With respect to the ‘Firefox versus Opera’ dispute, there can be no doubt that Opera is as free as Firefox (though not Open Source, but let’s be honest, very few of us really take advantage of that!) and also faster, safer and smaller than Firefox (especially if you take all those often otherwise unneeded depencies into account!). So, on an ‘optimized’ system, Opera certainly deserves its place. (I have both installed on my FreeBSD 6.1 system, because Firefox used to be somewhat better in dealing with MS/IE deviations from the standards.)

Something similar applies for the standard ‘Office’ applications: if you want a really fast and small package, install Textmaker/Planmaker (from instead of You have to pay for it, although not too much, but you get applications that surpass in features, speed of operation, size and MS Office compatibility.

Posted by Menno - Nov 01, 2006 | 2:29 AM

Re: Desktop FreeBSD: Fully Optimized 6.x Installation

Why not take DesktopBSD or PC-BSD? Don’t understand this article.

though not Open Source, but let’s be honest, very few of us really take advantage of that!

Let’s be honest, this attitude isn’t true in *BSD. The majority of *BSD users participates in open source in many ways.

Something similar applies for the standard ‘Office’ applications:

Abiword is an alternative too, some people actually write their thesis for university with it ;)

If a Ph.D. student in history is able to cope with LaTex, well something is really wrong with this so-called “ready for desktop”. Don’t read a howto, test it yourself and you’ll see what’s your desktop :)

Posted by Oliver Herold - Jan 22, 2007 | 10:56 AM

Re: Desktop FreeBSD: Fully Optimized 6.x Installation

Why not take DesktopBSD or PC-BSD? Don’t understand this article.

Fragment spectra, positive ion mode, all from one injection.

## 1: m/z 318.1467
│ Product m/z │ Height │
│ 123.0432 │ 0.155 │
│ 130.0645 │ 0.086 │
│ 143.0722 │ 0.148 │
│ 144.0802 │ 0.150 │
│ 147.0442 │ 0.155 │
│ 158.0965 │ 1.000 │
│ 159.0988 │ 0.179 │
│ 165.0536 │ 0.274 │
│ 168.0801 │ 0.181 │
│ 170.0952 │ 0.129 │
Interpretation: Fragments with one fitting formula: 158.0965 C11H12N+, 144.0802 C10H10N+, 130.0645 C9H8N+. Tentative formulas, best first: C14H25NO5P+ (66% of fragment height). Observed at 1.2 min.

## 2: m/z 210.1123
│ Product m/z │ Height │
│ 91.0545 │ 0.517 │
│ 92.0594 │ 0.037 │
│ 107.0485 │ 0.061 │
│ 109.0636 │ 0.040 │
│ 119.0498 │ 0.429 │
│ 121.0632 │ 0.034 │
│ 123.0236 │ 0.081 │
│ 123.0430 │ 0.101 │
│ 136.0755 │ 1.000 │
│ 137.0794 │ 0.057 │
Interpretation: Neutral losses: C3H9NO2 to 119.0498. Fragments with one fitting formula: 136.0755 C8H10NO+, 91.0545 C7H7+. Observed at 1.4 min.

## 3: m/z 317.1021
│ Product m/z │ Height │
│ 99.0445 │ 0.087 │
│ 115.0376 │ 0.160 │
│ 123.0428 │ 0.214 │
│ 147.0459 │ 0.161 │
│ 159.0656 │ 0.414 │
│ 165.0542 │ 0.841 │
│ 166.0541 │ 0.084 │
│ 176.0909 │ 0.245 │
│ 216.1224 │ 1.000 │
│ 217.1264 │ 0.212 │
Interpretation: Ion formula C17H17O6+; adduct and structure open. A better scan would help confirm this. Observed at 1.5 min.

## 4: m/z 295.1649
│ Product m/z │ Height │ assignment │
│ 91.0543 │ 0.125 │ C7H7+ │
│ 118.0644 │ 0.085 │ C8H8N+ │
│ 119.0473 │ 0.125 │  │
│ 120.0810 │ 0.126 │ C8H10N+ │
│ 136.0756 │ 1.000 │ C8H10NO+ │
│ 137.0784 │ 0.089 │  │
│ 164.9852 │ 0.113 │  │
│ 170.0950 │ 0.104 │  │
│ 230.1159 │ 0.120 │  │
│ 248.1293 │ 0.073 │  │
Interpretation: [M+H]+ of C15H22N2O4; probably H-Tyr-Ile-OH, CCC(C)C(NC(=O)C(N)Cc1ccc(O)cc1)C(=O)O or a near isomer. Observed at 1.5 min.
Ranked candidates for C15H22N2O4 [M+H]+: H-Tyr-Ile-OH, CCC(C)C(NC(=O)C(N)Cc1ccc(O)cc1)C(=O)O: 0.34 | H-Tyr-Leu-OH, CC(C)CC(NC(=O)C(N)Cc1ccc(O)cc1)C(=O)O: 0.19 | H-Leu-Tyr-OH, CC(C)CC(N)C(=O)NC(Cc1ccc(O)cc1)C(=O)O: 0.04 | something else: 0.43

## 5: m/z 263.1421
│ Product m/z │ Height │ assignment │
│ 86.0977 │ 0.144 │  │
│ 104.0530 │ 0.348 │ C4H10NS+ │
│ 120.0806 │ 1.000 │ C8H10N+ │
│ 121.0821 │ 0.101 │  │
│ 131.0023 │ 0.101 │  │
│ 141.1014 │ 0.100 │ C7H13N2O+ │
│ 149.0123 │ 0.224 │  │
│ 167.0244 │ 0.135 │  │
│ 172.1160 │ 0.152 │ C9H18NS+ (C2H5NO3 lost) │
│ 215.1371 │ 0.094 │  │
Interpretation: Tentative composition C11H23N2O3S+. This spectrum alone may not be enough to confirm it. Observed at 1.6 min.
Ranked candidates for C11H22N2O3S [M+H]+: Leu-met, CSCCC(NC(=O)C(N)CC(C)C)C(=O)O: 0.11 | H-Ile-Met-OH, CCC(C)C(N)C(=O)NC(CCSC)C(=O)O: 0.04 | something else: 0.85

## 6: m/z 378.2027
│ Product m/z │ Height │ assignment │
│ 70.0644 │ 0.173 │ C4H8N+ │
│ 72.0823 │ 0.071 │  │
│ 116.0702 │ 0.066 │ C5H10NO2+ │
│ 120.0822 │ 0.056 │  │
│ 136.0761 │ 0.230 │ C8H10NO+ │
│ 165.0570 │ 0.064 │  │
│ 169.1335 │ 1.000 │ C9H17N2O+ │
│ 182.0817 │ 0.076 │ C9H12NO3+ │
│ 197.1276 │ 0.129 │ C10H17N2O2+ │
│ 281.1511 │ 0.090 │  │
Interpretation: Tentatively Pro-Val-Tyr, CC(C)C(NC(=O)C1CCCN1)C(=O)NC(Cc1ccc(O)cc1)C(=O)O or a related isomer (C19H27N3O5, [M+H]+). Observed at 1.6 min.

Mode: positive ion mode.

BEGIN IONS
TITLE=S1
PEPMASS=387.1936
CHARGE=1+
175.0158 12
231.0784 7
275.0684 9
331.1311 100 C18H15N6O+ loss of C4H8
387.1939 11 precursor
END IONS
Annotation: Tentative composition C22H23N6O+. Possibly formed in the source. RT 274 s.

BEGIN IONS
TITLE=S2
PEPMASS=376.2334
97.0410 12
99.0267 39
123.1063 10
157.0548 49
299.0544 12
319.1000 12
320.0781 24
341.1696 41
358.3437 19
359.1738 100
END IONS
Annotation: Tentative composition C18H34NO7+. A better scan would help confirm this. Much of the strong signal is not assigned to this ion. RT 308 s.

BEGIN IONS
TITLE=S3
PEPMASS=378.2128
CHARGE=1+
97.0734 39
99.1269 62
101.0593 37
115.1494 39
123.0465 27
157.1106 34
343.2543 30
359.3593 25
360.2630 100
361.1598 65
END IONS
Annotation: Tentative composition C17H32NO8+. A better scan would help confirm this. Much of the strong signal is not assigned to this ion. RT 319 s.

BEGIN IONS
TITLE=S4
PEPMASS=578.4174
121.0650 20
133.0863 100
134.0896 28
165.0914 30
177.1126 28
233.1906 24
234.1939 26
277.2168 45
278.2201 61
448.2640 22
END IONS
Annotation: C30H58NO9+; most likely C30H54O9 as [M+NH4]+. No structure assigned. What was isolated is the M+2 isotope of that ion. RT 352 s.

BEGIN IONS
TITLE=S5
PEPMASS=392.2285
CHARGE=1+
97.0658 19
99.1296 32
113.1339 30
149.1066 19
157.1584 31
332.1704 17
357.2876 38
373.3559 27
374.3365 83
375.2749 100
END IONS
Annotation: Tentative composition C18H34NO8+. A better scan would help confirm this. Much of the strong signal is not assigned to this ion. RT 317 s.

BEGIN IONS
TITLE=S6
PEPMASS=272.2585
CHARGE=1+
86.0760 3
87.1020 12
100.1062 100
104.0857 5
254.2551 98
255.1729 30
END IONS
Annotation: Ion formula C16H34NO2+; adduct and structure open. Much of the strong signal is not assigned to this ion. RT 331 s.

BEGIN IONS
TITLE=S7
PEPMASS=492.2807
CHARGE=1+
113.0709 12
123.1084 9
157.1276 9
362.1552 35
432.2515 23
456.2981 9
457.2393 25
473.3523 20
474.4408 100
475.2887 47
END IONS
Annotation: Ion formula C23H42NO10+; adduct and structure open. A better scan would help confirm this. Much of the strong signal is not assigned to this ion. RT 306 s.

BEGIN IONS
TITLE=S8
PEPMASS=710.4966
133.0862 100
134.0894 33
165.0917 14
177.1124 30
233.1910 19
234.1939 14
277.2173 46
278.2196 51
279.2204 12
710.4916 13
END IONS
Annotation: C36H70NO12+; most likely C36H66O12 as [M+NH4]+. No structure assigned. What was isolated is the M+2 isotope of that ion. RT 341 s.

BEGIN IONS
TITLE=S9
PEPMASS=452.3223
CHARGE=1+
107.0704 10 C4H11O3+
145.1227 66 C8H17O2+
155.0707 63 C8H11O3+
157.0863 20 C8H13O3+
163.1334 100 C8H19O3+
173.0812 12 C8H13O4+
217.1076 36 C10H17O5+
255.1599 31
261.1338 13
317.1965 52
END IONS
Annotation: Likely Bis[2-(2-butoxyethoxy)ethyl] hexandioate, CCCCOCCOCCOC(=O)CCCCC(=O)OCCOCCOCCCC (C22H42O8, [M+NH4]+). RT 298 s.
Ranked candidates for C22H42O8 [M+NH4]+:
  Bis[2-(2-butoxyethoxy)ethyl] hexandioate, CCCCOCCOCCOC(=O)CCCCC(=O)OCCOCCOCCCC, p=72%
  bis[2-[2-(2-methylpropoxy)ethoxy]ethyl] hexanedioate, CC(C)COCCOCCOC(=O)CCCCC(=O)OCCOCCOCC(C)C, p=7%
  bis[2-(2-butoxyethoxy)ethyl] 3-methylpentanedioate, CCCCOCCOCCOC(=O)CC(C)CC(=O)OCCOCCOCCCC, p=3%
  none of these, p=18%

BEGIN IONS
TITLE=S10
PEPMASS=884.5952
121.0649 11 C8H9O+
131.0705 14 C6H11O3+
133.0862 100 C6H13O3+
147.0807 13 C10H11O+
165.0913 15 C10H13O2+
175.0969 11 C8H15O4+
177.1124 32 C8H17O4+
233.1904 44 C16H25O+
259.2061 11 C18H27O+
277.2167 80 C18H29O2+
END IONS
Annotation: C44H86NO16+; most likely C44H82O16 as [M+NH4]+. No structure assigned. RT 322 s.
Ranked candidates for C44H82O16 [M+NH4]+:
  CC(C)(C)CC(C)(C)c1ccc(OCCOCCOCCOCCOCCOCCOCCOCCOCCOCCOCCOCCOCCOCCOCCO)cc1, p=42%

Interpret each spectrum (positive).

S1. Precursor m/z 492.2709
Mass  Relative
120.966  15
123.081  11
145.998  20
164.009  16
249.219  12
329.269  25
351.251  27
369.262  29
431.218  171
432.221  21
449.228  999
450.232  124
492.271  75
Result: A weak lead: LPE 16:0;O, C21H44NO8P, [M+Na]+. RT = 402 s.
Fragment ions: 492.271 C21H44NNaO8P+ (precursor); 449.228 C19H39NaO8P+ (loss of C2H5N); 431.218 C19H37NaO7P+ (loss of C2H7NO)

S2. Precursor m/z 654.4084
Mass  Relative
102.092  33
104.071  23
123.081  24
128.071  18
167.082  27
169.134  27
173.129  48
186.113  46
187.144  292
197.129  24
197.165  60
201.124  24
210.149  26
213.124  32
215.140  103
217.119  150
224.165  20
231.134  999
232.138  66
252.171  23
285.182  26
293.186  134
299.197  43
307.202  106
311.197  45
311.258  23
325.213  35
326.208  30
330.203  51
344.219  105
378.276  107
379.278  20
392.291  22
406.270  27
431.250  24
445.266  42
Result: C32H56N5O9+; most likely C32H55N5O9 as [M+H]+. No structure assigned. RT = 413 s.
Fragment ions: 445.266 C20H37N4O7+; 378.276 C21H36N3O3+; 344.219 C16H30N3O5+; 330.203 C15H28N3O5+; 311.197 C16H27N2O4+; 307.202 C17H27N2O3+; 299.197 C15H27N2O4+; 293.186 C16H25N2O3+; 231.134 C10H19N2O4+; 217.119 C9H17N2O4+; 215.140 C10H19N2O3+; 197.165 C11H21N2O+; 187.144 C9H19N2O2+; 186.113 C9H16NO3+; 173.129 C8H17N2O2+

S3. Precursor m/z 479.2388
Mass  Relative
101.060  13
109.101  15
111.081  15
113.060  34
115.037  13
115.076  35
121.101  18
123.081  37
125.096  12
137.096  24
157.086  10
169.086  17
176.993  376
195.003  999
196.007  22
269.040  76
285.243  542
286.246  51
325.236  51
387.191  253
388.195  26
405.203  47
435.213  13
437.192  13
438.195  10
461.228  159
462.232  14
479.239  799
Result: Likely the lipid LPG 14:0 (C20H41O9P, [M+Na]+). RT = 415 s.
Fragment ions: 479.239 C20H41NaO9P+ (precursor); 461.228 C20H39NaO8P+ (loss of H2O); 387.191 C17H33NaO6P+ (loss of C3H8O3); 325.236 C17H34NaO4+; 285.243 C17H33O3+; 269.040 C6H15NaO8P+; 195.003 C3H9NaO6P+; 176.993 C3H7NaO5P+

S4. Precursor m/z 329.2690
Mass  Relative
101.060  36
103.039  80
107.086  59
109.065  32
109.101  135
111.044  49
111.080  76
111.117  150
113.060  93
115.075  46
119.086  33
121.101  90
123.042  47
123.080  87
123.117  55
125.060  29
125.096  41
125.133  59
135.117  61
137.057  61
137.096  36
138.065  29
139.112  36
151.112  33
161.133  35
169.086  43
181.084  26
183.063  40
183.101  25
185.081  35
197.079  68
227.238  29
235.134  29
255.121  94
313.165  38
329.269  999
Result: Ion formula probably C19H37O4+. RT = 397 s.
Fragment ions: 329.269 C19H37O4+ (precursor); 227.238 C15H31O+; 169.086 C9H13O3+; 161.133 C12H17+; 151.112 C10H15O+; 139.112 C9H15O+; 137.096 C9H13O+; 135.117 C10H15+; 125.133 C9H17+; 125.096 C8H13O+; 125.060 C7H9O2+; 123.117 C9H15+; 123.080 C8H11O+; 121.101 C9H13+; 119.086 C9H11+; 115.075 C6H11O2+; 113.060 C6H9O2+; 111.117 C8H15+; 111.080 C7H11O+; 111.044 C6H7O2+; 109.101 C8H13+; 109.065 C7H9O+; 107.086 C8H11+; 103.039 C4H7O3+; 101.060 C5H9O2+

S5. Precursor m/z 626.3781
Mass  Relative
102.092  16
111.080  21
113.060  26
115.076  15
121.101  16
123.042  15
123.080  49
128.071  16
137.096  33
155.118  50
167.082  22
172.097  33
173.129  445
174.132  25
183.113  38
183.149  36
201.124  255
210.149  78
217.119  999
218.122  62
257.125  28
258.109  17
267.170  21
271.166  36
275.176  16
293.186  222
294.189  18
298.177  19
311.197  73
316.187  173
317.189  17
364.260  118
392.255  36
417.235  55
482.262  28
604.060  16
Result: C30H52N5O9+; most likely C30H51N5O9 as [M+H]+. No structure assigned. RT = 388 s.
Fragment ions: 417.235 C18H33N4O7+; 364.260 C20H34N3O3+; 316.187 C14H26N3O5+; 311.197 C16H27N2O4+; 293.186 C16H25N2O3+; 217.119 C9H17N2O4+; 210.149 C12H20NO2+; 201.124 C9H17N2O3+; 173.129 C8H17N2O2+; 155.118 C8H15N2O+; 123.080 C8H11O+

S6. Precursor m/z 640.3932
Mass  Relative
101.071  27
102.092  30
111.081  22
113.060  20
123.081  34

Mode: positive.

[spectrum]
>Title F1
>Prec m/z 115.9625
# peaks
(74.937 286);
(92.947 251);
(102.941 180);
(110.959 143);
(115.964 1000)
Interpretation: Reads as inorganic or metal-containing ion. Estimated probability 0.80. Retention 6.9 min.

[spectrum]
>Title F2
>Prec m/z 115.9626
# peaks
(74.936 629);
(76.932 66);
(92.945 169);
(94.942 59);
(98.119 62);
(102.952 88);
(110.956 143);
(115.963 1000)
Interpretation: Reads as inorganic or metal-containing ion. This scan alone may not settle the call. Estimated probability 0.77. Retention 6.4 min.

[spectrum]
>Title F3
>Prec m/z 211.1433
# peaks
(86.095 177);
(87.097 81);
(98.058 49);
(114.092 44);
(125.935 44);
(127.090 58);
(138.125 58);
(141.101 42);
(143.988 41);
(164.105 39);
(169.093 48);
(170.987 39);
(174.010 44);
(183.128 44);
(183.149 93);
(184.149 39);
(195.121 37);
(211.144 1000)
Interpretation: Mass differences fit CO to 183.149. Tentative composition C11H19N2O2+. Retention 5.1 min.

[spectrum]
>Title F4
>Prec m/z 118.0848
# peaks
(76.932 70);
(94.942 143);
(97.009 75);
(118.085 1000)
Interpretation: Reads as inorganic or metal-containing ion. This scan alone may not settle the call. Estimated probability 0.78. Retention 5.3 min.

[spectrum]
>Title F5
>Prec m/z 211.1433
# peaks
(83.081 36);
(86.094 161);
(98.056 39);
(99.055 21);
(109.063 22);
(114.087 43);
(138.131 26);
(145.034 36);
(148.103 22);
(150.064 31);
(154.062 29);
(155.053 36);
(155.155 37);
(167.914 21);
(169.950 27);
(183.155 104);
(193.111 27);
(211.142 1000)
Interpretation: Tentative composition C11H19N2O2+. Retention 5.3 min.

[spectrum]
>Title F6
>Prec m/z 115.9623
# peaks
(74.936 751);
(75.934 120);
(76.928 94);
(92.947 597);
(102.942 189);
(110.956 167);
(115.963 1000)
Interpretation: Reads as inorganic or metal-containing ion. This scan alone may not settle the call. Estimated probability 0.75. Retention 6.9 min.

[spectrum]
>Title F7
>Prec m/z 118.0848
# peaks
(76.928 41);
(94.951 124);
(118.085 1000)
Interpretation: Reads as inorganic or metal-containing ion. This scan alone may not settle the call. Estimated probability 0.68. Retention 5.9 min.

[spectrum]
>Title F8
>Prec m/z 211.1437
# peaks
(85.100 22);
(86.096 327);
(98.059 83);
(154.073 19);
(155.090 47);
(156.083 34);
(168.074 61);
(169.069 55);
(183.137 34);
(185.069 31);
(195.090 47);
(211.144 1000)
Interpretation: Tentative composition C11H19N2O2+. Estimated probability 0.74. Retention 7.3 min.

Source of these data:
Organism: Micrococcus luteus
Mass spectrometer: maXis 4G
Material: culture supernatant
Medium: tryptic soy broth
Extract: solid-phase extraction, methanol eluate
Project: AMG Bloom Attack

though not Open Source, but let’s be honest, very few of us really take advantage of that!

Let’s be honest, this attitude isn’t true in *BSD. The majority of *BSD users participates in open source in many ways.

Something similar applies for the standard ‘Office’ applications:

Abiword is an alternative too, some people actually write their thesis for university with it ;)

If a Ph.D. student in history is able to cope with LaTex, well something is really wrong with this so-called “ready for desktop”. Don’t read a howto, test it yourself and you’ll see what’s your desktop :)

Posted by Oliver Herold - Jan 22, 2007 | 10:57 AM

Re: Desktop FreeBSD: Fully Optimized 6.x Installation

vermaden nice article dud :)

I am using your type like optimization for more than a year on a 300mh/256ram box that runs like a core duo :).

tnx to all freebsd and fluxbox gurus for the great work.

Posted by valntine - Apr 20, 2007 | 4:23 AM

Re: Desktop FreeBSD: Fully Optimized 6.x Installation

@valntine: You are welcome ;)

Posted by vermaden - May 14, 2007 | 11:31 AM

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Duzego wyboru nie masz - raptem 6.1 i 6.2-BETA.
> [..]

Posted by Porada | hilpers - Jan 23, 2009 | 4:09 AM